R.₁ f C.∘                               ≡˘⟨ ap (R.₁ f C.∘_) (sym (ε x .↓Hom.sq)  C.idr _) ≡˘
        R.₁ f C.∘ R.₁ (ε x .β) C.∘ mapd (R.₀ x) .map ≡⟨ C.pulll (sym (R.F-∘ _ _)) 
        R.₁ (f D.∘ ε x .β) C.∘ mapd (R.₀ x) .map      }))

For the adjunction unit, the situation is a lot easier. Recall that we defined L(x)L(x) on objects (L₀) to be the codomain part of the initial object of xRx \swarrow R; The map part of that object then gives us a natural family of morphisms xR(L(x))x \to R(L(x)). By definition. It’s so “by definition” that Agda can figure out the components by itself:

  universal-maps→L⊣R .unit .η x              = _
  universal-maps→L⊣R .unit .is-natural x y f = sym (C.idr _)  lift↓ f .↓Hom.sq

If you think back to the adjunction counit, you’ll recall that it satisfied a triangle that looks like the one below, and that the top map (the map component of the initial object) is what we defined the adjunction unit to be, so.. It’s zag.

  universal-maps→L⊣R .zag {x} = sym (ε x .↓Hom.sq)  C.idr _

The other triangle identity is slightly more annoying, but it works just as well. It follows from the uniqueness of maps out of the initial object:

  universal-maps→L⊣R .zig {x} =
    ap ↓Hom.β (
      ¡-unique₂ (universal-map-for x) {record { map = α }}
        (record { sq =
          α C.∘                     ≡⟨ C.idr _ 
          α                              ≡˘⟨ C.cancell (sym (ε (L₀ x) .↓Hom.sq)  C.idr _) ≡˘
          R.₁ _ C.∘ _ C.∘ α              ≡˘⟨ C.pullr (sym (lift↓ α .↓Hom.sq)  C.idr _) ≡˘
          (R.₁ _ C.∘ R.₁ (F₁ L α)) C.∘ α ≡˘⟨ ap (C._∘ α) (R.F-∘ _ _) ≡˘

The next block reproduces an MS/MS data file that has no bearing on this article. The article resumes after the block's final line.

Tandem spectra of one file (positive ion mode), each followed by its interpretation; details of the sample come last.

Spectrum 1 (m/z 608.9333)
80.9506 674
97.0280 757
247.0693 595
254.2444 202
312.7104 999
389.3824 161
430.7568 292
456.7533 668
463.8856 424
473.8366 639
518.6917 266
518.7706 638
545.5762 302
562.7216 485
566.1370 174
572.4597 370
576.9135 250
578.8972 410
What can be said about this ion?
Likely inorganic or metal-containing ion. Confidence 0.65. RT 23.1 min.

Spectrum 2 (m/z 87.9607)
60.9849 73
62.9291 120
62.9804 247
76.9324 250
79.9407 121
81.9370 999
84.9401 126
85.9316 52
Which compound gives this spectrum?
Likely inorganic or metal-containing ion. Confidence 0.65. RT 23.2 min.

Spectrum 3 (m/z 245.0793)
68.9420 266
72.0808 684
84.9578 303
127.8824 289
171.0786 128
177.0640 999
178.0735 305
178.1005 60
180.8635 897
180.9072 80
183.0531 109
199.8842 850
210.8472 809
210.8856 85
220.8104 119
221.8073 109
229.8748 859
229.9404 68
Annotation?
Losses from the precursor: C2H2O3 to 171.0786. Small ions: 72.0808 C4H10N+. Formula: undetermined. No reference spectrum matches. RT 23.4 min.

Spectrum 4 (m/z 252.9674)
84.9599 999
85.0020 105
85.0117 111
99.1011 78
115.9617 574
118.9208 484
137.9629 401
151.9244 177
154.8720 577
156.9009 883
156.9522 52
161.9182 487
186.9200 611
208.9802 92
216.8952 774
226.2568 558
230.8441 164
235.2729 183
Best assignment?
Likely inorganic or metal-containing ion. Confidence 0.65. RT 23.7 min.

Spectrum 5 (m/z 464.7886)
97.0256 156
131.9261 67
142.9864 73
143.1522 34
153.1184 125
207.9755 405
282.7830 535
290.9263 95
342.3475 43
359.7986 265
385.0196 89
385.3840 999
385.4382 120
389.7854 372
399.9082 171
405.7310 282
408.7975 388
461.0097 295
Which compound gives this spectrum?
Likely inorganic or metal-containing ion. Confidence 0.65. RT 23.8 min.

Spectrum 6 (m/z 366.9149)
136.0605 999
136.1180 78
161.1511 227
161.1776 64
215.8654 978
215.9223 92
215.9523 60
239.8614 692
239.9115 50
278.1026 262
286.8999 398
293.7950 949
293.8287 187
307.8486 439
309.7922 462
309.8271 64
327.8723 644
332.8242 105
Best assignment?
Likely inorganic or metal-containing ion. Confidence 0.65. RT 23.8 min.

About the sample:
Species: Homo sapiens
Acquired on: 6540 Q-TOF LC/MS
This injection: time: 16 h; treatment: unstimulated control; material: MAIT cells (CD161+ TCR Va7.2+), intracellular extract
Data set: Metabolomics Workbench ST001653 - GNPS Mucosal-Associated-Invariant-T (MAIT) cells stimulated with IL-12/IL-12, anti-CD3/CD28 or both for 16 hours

R.₁ (_ D.∘ F₁ L α) C.∘ α       
        (record { sq =  ap (C._∘ _) (sym R.F-id) })
    where α = L₀′ x
          L = universal-maps→L

From an adjunction🔗

To finish the correspondence, we show that any (left) adjoint functor LRL \dashv R defines a system of universal arrows R- \swarrow R; This means that, not only does a “universal way of solving RRgive a left adjoint to RR, it is a left adjoint to RR.

So, given an object xCx \in \ca{C}, we must find an object yy and a universal map xR(y)x \to R(y). Recall that, in the previous section, we constructed the left adjoint LL’s action on objects by using our system of universal arrows; Symetrically, in this section, we take the codomain to be y=L(x)y = L(x). We must then find an arrow xRLxx \to RLx, but this is exactly the adjunction unit η\eta!

  L⊣R→map-to-R :  x  Precategory.Ob (x  R)
  L⊣R→map-to-R x .↓Obj.x = tt
  L⊣R→map-to-R x .↓Obj.y = L.₀ x
  L⊣R→map-to-R x .↓ = adj.unit.η _

We must now show that the unit η\eta is universal among the pairs (y,f)(y, f), with ff a map xR(y)x \to R(y). Recall that for our object (Lx,η)(Lx, \eta) to be initial, we must find an arrow (y,f)(Lx,η)(y, f) \to (Lx, \eta), and prove that this is the only possible such arrow; And that morphisms in the comma category xRx \swarrow R break down as maps g:Lxyg : Lx \to y such that the triangle below commutes:

We can actually read off the map gg pretty directly from the diagram: It must be a map LxyLx \to y, but we’ve been given a map LRxxLRx \to x (the adjunction counit) and a map xRyx \to Ry; We may then take our gg to be the composite